Australia’s economy expanded a steady 0.6 percent in April to June from the previous quarter, data the ruling Labor Party seized upon yesterday as proof of its credentials just days ahead of elections.
The figure was a slight improvement on the 0.5 percent in the first three months of the year and in line with forecasts of 0.6 percent, while the year-on-year 2.6 percent rate was ahead of market expectations of 2.5 percent.
The Australian Bureau of Statistics (ABS) data thrust economic management back into the election debate as the commodities-powered economy undergoes a painful transition away from mining as a key driver of growth.
Australian Prime Minister Kevin Rudd said the figures, which are well below long-term averages of about 3.25 percent, showed Australia’s resilience despite global difficulties and the unwinding of its decade-long Asia mining boom.
“We’ve grown 15 percent over the last five or six years, I draw your attention to the fact that the British economy has shrunk 3 percent over the last six years,” Rudd told reporters as he heads into Saturday’s national vote. “The economic credentials of this nation, run by this government over this period of time, are strong. We now have had in Australia, as a result of strong economic management, 22 years of continued positive growth.”
The conservative opposition — which opinion polls suggest will win — have also focused on the economy, pointing to the current slowdown as evidence Labor has overspent and saying more prudent policies are needed.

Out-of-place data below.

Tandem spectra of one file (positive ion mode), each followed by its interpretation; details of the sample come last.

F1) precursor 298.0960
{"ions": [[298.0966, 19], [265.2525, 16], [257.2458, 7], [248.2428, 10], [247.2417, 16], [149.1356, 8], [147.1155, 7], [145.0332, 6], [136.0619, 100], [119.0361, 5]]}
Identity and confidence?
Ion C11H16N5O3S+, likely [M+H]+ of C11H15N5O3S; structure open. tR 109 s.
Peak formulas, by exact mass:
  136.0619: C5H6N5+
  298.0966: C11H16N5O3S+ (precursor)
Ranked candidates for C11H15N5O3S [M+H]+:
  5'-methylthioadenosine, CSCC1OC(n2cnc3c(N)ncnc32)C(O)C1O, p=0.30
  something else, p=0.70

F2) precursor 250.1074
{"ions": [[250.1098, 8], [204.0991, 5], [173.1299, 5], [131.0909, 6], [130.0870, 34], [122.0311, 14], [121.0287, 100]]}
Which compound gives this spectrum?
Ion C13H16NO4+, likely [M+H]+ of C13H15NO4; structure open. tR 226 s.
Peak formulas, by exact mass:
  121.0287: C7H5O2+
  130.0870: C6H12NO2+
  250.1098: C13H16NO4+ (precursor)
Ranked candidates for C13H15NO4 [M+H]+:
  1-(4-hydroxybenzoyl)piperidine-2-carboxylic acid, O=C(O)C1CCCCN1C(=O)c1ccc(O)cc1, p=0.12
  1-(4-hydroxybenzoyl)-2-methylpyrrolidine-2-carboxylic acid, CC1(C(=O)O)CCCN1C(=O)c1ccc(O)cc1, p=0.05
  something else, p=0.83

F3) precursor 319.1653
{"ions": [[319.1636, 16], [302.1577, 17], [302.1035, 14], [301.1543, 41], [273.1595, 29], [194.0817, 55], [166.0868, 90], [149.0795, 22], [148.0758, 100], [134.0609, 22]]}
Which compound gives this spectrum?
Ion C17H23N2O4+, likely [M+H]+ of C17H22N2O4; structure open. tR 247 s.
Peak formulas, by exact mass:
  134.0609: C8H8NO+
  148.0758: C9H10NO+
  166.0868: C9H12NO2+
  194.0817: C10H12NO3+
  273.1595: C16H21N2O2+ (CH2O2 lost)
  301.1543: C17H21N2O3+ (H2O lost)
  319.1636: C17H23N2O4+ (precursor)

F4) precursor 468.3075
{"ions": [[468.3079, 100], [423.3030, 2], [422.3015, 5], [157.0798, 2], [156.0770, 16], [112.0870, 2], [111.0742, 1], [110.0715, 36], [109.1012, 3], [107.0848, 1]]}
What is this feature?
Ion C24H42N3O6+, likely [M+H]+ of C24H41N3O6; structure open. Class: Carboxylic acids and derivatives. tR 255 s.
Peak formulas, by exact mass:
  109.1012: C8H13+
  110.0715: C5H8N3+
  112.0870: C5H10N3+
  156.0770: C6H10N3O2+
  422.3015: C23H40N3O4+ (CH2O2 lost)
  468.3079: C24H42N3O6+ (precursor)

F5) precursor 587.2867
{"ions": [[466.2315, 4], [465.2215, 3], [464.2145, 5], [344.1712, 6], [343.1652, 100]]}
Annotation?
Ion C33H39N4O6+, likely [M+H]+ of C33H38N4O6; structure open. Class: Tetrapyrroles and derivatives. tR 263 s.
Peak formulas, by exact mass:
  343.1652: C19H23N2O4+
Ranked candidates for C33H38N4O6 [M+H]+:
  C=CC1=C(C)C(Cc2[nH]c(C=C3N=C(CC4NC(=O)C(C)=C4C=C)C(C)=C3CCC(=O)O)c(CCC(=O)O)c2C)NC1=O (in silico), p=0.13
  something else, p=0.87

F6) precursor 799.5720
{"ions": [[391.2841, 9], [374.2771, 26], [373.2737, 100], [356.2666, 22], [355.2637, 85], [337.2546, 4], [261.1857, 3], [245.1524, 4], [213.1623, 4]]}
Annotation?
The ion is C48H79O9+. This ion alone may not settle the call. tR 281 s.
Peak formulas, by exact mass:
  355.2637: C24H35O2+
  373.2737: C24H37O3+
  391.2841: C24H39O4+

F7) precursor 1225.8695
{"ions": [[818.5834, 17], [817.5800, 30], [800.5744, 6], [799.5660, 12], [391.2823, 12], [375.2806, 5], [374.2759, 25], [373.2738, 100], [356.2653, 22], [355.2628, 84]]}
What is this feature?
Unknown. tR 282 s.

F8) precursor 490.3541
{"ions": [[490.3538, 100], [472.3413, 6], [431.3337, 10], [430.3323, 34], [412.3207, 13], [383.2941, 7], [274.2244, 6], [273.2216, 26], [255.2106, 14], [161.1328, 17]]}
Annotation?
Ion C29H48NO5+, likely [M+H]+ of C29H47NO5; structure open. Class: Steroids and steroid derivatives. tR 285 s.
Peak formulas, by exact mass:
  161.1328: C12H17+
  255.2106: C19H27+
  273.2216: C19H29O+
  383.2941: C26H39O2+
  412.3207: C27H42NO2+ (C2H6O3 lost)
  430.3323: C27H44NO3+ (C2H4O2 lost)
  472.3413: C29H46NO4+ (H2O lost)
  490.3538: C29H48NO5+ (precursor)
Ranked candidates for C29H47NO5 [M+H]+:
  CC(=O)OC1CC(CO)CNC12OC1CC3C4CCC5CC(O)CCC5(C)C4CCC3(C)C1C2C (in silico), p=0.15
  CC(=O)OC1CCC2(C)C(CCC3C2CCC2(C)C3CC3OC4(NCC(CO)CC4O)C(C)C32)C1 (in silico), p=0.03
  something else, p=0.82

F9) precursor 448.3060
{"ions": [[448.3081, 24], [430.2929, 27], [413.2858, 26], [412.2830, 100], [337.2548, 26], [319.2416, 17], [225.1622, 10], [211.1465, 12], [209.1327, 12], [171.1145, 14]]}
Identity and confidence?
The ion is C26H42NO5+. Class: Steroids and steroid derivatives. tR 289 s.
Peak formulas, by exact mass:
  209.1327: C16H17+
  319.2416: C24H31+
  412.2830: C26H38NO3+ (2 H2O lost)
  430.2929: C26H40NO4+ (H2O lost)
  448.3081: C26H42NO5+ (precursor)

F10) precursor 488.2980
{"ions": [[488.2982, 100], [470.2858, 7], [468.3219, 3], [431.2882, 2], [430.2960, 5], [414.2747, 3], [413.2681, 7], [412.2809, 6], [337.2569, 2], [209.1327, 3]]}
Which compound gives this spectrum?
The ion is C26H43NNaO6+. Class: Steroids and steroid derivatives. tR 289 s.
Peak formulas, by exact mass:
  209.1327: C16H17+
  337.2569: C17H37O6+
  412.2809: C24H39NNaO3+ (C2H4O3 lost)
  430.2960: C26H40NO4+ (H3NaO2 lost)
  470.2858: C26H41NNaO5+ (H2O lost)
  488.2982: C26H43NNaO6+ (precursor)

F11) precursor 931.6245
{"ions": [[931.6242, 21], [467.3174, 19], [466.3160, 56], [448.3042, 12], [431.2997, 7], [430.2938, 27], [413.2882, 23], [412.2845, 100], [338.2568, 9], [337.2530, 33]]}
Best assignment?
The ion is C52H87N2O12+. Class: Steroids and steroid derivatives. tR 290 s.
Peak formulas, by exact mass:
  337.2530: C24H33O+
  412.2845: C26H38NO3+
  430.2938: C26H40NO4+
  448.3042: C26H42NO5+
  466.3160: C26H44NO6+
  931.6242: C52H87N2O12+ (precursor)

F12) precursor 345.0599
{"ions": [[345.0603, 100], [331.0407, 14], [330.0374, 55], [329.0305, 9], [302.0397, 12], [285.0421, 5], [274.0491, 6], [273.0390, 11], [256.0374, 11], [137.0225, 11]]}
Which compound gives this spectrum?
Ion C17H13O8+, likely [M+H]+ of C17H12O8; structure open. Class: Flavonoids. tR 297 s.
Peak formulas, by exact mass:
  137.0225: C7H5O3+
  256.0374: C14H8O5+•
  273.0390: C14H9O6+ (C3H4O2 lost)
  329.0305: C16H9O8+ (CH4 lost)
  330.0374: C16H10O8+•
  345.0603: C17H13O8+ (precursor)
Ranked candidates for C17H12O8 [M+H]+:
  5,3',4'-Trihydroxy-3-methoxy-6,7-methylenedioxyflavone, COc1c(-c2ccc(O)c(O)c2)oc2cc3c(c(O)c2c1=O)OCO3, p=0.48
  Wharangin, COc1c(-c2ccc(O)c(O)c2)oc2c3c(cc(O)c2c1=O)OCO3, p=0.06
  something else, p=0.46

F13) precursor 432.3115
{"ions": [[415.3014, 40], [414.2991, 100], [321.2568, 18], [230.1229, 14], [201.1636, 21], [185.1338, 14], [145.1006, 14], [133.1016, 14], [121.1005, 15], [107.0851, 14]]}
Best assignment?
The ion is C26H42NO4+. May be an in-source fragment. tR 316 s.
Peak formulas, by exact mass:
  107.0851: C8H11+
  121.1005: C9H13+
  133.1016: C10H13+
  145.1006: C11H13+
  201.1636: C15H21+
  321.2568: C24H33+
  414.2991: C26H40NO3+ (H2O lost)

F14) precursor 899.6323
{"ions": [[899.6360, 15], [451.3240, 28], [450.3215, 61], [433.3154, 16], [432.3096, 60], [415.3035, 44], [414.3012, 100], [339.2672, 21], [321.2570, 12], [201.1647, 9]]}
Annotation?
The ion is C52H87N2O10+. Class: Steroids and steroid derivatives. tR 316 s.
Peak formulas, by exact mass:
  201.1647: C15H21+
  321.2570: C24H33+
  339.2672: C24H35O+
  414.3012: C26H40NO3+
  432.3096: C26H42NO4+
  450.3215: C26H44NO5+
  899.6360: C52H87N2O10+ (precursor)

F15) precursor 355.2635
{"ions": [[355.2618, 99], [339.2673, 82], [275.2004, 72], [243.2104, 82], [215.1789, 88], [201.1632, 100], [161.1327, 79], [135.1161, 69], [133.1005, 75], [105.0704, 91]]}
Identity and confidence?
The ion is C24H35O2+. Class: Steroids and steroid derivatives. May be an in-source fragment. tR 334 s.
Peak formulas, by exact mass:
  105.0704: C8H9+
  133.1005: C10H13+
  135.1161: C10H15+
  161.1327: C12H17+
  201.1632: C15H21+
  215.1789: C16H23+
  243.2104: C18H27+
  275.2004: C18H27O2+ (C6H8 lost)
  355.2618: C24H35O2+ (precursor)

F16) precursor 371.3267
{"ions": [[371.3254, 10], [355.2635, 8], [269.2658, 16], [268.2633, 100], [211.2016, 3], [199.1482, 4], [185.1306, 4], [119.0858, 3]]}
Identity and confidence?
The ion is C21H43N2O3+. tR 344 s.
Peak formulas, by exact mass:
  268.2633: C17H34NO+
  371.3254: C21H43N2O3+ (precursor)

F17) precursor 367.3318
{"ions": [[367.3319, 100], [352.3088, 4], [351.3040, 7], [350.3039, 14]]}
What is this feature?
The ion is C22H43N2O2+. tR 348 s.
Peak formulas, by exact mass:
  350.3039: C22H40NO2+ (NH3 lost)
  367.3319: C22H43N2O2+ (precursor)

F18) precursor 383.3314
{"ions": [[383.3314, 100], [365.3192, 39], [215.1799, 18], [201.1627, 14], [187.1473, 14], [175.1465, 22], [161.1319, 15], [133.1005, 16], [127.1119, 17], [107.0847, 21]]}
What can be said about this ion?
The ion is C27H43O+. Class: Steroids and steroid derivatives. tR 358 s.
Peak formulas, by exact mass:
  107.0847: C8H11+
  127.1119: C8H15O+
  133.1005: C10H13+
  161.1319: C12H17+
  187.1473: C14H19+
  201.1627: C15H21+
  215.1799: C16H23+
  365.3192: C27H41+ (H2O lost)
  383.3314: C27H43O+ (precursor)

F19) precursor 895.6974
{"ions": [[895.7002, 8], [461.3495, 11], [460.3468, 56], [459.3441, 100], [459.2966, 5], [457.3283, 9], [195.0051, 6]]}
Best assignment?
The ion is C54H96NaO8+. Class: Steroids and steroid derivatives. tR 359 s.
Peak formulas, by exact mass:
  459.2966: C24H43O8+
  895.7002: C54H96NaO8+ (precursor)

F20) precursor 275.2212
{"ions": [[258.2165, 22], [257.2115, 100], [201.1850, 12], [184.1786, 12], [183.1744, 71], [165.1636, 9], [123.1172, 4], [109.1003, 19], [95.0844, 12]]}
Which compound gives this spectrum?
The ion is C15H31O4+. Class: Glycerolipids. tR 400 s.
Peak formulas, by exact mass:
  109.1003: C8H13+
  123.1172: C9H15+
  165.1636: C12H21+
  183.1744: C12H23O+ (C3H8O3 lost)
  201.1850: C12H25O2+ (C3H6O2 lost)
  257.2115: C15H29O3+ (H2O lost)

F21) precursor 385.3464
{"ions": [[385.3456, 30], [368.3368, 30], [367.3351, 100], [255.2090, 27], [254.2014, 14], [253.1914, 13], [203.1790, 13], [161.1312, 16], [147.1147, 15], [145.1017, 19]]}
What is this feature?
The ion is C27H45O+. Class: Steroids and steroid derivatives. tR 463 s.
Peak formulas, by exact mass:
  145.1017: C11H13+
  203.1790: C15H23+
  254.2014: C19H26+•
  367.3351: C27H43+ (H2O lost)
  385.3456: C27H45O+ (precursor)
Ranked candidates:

The Tony Abbott-led Liberal-National coalition plans to rescind corporate pollution and mining profit taxes that were unpopular with industry and slash public spending, though they are yet to release the full costs and details of their policies.
Rudd said the latest figures showed the importance of government spending as Australia confronts an uncertain transition away from its reliance on mining to other drivers of growth.
Public investment contributed as much to June quarter GDP as consumer spending, which was buoyed by cuts in the official interest rate to a record low 2.5 percent, Rudd said.
“Public investment still, in these difficult global economic circumstances, is a fundamental part of keeping the Australian economy strong and in positive growth territory,” he said. “Pulling the plug on public investment prematurely by massive cuts places continued growth at risk.”
Abbott dismissed Rudd’s claims that his approach risked plunging Australia into recession, noting that the last time the country’s economy hit hard times was under a previous Labor government, repeating his vows to cut taxes.
Analysts said that taxes had little bearing on Australia’s subdued economic performance, pointing instead to China’s marked slowdown, with IMF forecasts 2 percent lower than they were two years ago.
“In our view, changes to tax policy will not be able to prevent mining investment from soon becoming a drag on growth,” Daniel Martin from Capital Economics said.
“We expect growth to slow further over the coming quarters as the economy struggles to cope with cooling mining investment,” he said.
The ABS said the mining, financial and healthcare sectors had been the biggest contributors to Australia’s GDP over the past 12 months.
Exports remained muted, with the terms of trade — a measure of export prices versus import prices — up just 0.1 percent in the quarter, compared with 3.1 percent in the first three months of this year.
Over the past 12 months the ABS said the terms of trade had fallen 4.9 percent, reflecting drops in commodity prices as Asia — particularly key trading partner China — slows and the mining investment boom comes to an end.